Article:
Designing a Virtual Field Trip
Lacina, Jan Guidry, Childhood Education
When I ask my preservice teachers to think back to their fondest memories of teaching social studies at the elementary or middle school level, they usually tell me about how teachers made history interesting and fun through hands-on activities. Most often, they reminisce about memories of field trips they took. When students visit historical sites, they are able to visualize what the daily life and work was like for people of the past (McEachron, 2001). Field trips enable students to connect history to their daily lives, and better understand the daily struggles and lives of people from the past. In our area of rural East Texas, students remember trips they made to Millard's Crossing, a renovated historical village, and the Hoya Library, a historic home where Sam Houston once visited.
For schools that are isolated from historical sites, however, taking a field trip may be impossible or too expensive. Virtual field trips offer a new way for teachers and students to visit historical sites and museums. "Virtual field trips are computer-generated environments that offer media-rich interactions with a particular location, such as laboratories, museums, parks, zoos, even other countries" (Stevenson, 2001, p. 1). Most notably, virtual field trips provide access to places that normally would be impossible for classrooms to visit, and this, in turn, provides a plethora of learning possibilities for the classroom.
Why should teachers consider creating a virtual field trip? Virtual field trips are an inexpensive way to integrate hands-on technology into the curricula while maintaining high student interest in the unit being studied. Virtual field trips offer a student-centered approach to instruction, and they diversify the teaching methods of content area instruction. Also, virtual instruction allows students to view people and places in a visually stimulating environment, which cannot be done through mere textbook reading.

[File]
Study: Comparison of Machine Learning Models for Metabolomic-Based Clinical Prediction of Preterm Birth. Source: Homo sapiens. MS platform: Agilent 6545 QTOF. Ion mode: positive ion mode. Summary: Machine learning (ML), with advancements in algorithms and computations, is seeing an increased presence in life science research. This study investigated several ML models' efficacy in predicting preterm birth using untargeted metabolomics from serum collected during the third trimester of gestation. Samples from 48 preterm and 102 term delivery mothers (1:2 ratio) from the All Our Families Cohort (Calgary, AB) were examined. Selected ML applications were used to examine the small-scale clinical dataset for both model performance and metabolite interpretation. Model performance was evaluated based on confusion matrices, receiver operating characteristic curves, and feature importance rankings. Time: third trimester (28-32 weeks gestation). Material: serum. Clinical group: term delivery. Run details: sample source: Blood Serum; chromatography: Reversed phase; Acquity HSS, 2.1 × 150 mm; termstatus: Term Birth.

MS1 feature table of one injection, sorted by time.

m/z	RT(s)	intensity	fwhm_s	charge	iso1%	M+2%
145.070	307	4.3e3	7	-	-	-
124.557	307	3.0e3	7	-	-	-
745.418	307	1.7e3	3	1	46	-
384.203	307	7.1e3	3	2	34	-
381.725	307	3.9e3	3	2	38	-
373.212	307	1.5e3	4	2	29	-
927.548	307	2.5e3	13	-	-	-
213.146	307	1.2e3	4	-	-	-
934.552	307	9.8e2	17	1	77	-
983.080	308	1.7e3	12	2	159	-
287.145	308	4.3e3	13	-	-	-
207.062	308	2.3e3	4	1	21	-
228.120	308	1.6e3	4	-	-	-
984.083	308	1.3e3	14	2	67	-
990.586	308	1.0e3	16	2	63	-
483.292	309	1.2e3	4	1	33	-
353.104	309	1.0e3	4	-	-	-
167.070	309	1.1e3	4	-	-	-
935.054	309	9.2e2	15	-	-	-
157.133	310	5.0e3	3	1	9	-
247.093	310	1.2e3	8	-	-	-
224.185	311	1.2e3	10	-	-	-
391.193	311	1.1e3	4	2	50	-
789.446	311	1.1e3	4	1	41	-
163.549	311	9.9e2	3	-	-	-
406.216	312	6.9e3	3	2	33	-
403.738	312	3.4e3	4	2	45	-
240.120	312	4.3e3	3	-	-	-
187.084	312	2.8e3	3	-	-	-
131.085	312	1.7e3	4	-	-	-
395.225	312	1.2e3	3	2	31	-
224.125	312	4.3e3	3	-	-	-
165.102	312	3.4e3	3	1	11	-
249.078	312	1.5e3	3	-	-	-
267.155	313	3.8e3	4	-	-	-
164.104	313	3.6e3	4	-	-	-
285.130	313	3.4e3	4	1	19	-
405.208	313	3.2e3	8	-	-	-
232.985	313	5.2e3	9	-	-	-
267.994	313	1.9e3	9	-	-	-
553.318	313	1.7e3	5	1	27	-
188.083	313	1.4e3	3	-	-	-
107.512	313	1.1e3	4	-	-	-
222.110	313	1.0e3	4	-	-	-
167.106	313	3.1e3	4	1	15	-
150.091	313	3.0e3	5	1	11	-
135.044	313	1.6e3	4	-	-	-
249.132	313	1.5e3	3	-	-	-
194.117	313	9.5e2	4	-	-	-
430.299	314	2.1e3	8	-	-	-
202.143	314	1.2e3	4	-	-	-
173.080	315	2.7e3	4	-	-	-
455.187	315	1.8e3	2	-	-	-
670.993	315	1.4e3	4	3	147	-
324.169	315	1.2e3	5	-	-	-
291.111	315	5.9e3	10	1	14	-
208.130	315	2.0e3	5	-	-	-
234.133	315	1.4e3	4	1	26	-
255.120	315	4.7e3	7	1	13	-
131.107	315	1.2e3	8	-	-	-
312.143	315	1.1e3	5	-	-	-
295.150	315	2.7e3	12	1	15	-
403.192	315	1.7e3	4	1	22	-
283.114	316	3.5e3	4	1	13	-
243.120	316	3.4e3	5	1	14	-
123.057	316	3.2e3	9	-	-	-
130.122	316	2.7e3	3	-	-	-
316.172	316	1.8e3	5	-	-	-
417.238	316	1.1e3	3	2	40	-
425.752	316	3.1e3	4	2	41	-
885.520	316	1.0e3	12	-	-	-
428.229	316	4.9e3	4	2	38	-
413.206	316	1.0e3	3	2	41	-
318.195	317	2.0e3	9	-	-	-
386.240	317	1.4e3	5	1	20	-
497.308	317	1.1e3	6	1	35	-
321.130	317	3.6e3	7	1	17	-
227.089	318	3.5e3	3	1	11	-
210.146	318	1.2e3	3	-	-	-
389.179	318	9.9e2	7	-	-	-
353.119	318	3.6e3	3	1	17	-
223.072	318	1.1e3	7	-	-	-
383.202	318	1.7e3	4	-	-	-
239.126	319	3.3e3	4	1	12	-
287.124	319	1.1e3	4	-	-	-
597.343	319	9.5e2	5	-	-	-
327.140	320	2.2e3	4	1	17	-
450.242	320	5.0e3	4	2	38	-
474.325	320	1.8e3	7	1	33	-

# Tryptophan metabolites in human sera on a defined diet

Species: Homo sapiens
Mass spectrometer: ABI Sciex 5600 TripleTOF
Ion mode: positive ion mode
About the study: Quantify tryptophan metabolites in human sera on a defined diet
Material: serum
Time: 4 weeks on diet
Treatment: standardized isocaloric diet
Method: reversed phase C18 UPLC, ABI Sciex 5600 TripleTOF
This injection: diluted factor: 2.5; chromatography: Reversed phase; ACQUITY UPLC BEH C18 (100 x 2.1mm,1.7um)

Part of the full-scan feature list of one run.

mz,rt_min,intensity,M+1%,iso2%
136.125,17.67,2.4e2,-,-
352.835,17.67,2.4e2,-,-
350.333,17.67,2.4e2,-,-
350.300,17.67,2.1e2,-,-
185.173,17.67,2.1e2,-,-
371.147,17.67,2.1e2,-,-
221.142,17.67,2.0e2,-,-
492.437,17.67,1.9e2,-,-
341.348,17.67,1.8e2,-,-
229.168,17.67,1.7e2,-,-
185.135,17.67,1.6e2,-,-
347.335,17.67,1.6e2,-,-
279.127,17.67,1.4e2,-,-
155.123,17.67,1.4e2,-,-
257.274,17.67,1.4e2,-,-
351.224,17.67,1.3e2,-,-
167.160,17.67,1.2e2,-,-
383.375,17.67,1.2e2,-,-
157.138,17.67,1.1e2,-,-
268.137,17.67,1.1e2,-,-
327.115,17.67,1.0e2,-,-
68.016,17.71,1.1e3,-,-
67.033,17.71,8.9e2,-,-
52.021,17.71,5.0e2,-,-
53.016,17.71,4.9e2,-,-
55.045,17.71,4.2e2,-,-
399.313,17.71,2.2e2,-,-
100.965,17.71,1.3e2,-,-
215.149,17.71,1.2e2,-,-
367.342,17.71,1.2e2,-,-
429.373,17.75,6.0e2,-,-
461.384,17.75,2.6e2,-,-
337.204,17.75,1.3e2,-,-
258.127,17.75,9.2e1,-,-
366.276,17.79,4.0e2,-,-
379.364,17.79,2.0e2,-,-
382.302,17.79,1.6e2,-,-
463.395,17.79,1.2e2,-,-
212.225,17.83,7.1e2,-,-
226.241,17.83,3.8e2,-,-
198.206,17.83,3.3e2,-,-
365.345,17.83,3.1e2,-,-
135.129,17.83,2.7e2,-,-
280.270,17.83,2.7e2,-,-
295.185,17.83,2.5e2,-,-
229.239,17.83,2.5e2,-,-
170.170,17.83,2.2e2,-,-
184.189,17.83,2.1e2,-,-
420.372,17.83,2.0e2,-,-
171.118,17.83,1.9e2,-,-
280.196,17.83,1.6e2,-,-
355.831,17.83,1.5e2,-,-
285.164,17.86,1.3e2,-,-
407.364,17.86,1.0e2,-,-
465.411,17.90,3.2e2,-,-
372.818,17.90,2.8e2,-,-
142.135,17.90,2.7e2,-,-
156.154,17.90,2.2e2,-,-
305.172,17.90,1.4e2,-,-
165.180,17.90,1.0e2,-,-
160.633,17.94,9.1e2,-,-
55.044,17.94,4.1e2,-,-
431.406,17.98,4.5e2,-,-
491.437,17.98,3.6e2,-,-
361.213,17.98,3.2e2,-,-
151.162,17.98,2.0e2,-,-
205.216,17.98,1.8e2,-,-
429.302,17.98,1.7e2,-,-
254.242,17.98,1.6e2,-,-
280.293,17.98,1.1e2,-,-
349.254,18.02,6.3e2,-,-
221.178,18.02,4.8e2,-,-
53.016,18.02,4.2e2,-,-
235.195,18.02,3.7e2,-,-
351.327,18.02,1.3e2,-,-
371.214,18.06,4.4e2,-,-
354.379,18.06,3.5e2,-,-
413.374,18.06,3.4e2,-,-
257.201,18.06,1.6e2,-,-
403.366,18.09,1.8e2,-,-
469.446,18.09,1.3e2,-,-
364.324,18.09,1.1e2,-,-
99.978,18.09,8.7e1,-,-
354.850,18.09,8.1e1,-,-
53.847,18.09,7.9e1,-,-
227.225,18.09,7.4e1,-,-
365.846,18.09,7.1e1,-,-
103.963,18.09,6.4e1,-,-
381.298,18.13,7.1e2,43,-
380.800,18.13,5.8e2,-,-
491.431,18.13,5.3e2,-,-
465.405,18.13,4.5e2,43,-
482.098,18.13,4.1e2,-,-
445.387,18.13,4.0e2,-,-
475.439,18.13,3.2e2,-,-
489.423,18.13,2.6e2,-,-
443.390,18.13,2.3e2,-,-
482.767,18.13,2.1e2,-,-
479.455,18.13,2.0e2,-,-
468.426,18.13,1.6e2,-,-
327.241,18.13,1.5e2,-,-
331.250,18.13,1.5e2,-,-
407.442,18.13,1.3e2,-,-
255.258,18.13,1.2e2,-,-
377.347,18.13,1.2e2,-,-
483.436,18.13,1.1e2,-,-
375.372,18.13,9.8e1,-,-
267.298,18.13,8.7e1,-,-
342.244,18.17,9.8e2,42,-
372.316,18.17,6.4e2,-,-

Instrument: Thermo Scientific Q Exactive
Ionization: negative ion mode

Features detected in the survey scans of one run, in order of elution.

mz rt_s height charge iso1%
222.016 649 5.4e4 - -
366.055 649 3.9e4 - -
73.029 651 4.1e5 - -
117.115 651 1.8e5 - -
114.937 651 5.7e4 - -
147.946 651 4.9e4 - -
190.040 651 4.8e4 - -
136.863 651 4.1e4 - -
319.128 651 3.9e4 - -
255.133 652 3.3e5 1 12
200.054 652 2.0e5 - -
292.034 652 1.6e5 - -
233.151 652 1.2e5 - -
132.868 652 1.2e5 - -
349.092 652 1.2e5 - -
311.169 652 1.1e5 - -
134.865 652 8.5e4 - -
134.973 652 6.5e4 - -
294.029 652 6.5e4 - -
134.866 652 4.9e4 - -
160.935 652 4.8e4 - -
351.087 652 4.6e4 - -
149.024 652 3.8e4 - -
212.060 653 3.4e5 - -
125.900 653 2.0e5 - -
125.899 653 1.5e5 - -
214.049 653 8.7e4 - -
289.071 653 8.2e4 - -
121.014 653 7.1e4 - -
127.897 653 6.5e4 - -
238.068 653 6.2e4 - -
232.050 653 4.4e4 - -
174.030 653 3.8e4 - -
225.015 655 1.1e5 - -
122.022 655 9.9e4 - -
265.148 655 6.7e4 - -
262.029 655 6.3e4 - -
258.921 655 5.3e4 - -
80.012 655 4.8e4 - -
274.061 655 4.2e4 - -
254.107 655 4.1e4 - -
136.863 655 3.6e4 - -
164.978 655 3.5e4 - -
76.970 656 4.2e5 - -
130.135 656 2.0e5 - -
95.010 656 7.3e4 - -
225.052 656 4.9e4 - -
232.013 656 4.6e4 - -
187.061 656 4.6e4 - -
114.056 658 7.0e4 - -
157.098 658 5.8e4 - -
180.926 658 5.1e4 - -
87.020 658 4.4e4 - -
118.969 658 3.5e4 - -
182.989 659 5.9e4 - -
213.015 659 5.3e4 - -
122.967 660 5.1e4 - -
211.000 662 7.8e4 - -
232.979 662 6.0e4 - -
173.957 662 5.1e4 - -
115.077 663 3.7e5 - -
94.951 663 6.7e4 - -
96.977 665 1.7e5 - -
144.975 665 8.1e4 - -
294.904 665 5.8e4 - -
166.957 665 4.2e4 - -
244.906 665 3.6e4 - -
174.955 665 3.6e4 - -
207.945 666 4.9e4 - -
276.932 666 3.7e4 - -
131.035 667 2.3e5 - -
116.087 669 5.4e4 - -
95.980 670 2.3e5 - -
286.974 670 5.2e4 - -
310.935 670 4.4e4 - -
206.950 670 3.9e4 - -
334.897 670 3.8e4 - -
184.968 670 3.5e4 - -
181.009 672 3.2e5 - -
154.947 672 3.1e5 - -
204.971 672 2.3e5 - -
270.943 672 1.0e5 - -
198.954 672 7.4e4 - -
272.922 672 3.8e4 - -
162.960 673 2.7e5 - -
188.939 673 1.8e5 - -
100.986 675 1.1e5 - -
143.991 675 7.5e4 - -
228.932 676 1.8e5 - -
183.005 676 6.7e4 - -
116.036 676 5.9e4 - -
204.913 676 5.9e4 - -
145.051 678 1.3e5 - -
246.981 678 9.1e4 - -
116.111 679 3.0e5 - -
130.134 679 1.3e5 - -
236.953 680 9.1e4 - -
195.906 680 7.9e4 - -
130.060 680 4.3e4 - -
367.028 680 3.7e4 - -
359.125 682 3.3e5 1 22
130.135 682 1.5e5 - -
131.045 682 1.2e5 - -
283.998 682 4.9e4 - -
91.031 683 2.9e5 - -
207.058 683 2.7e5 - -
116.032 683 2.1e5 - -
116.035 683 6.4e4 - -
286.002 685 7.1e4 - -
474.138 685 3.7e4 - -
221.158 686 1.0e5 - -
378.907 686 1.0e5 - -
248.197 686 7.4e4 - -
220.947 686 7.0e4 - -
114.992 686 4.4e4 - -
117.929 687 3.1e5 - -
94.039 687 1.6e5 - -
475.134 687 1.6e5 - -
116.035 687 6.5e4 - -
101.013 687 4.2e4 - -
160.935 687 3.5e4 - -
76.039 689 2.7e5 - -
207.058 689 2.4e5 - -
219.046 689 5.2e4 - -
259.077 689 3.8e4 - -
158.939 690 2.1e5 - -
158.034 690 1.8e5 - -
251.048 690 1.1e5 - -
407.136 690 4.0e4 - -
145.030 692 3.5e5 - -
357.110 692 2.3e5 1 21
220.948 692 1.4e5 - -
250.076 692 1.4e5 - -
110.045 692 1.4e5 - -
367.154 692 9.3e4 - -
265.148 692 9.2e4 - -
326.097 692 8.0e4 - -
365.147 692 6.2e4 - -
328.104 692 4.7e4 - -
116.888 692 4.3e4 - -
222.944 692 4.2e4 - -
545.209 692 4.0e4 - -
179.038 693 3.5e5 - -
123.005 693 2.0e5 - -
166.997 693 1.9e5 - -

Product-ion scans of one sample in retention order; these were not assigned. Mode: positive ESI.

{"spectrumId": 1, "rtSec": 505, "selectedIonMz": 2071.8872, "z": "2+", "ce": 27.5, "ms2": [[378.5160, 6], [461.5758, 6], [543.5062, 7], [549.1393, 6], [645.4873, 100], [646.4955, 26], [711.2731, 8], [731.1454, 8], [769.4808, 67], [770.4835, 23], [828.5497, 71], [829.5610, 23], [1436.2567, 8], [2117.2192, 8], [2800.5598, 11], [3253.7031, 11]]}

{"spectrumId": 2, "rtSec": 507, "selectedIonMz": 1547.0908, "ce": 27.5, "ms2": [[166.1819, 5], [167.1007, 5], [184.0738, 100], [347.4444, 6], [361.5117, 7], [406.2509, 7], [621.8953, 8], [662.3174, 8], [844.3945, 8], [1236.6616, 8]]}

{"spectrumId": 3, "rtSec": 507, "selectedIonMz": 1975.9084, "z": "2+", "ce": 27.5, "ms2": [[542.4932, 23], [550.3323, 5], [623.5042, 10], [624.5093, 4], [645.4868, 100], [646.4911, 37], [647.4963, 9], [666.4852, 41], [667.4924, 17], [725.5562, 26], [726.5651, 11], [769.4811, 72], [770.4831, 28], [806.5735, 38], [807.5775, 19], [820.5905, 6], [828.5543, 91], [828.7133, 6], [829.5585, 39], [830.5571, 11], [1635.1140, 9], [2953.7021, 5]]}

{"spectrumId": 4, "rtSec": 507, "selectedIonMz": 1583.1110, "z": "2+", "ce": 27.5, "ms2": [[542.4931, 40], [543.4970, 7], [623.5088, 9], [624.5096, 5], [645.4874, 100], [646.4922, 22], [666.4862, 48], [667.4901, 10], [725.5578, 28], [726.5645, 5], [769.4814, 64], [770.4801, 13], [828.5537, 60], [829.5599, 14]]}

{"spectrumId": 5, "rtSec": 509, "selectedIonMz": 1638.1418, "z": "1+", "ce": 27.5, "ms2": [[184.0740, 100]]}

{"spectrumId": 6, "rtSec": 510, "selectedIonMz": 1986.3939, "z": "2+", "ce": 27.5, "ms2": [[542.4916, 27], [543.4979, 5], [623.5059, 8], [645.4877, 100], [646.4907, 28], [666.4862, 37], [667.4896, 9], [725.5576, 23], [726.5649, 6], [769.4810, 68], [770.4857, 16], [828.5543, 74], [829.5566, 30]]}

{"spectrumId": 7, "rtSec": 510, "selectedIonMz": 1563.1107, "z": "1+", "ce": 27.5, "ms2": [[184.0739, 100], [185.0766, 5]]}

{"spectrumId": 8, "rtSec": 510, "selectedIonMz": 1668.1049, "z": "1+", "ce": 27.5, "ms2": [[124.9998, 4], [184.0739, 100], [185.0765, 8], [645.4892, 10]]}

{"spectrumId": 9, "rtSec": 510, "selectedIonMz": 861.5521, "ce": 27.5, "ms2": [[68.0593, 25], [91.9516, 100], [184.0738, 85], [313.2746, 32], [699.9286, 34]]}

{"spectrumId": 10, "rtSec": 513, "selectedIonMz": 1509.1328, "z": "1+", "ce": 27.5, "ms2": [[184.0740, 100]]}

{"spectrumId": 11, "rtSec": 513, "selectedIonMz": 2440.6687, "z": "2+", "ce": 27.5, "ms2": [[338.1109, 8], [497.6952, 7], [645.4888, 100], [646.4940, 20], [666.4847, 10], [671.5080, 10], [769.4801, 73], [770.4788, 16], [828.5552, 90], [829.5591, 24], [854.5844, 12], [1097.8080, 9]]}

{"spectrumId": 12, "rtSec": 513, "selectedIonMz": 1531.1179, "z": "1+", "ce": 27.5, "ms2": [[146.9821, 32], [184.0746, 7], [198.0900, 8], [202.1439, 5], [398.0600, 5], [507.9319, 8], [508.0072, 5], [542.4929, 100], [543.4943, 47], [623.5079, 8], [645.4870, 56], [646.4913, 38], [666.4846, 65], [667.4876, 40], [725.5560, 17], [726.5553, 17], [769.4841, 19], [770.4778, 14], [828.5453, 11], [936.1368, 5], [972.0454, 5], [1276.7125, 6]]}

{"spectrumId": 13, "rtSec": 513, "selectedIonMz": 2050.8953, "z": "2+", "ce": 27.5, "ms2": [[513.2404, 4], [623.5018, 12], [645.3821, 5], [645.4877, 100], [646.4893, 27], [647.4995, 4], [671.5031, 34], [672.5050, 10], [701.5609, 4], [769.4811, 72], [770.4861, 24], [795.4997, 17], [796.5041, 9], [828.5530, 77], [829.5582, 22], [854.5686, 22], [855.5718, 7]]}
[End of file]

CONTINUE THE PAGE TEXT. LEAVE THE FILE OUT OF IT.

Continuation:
For a traditional field trip, the teacher needs to do much planning and preparation (McEachron, 2001; Stevenson, 2001). Typically, teachers contact staff at the historical site and plan organized tours, prepare observational guides for the students, and connect the field trip to a particular unit of study. During the field trip, teachers ensure that students ask questions while monitoring students as they complete observation guides. After the field trip, teachers discuss the field trip and connect it to additional learning activities (McEachron, 2001).
The virtual field trip also requires planning and preparation, active participation, and follow-up learning activities (Stevenson, 2001). The steps below summarize the planning and preparation needed for a successful virtual trip (Lengel, 2003; Stevenson, 2001):
* Identify the curriculum: Refer to your state standards, in addition to the standards set forth by the National Council for the Social Studies (NCSS). The Council's 10 themes for the teaching of social studies have been adopted nationally as the core of social studies instruction (www.ncss.org/standards). It is usually best to teach a concept that is difficult to study in the classroom or library. Choose a virtual field trip topic that can enhance your classroom instruction.
* Prepare for the trip: Clearly explain your purpose for taking a virtual field trip. Provide field trip activities that will challenge the students. Provide a clear guide through the field trip, including explanations, background information, and questions or steps to follow. Students seldom learn by aimlessly surfing through a Web site. The virtual field trip must be highly structured and easy to navigate.
* Prior to departing on a virtual field trip, provide students with background knowledge on the topic: Just as you would for a traditional field trip, familiarize students with key vocabulary; most important, ensure that students have an overall understanding of the topic. …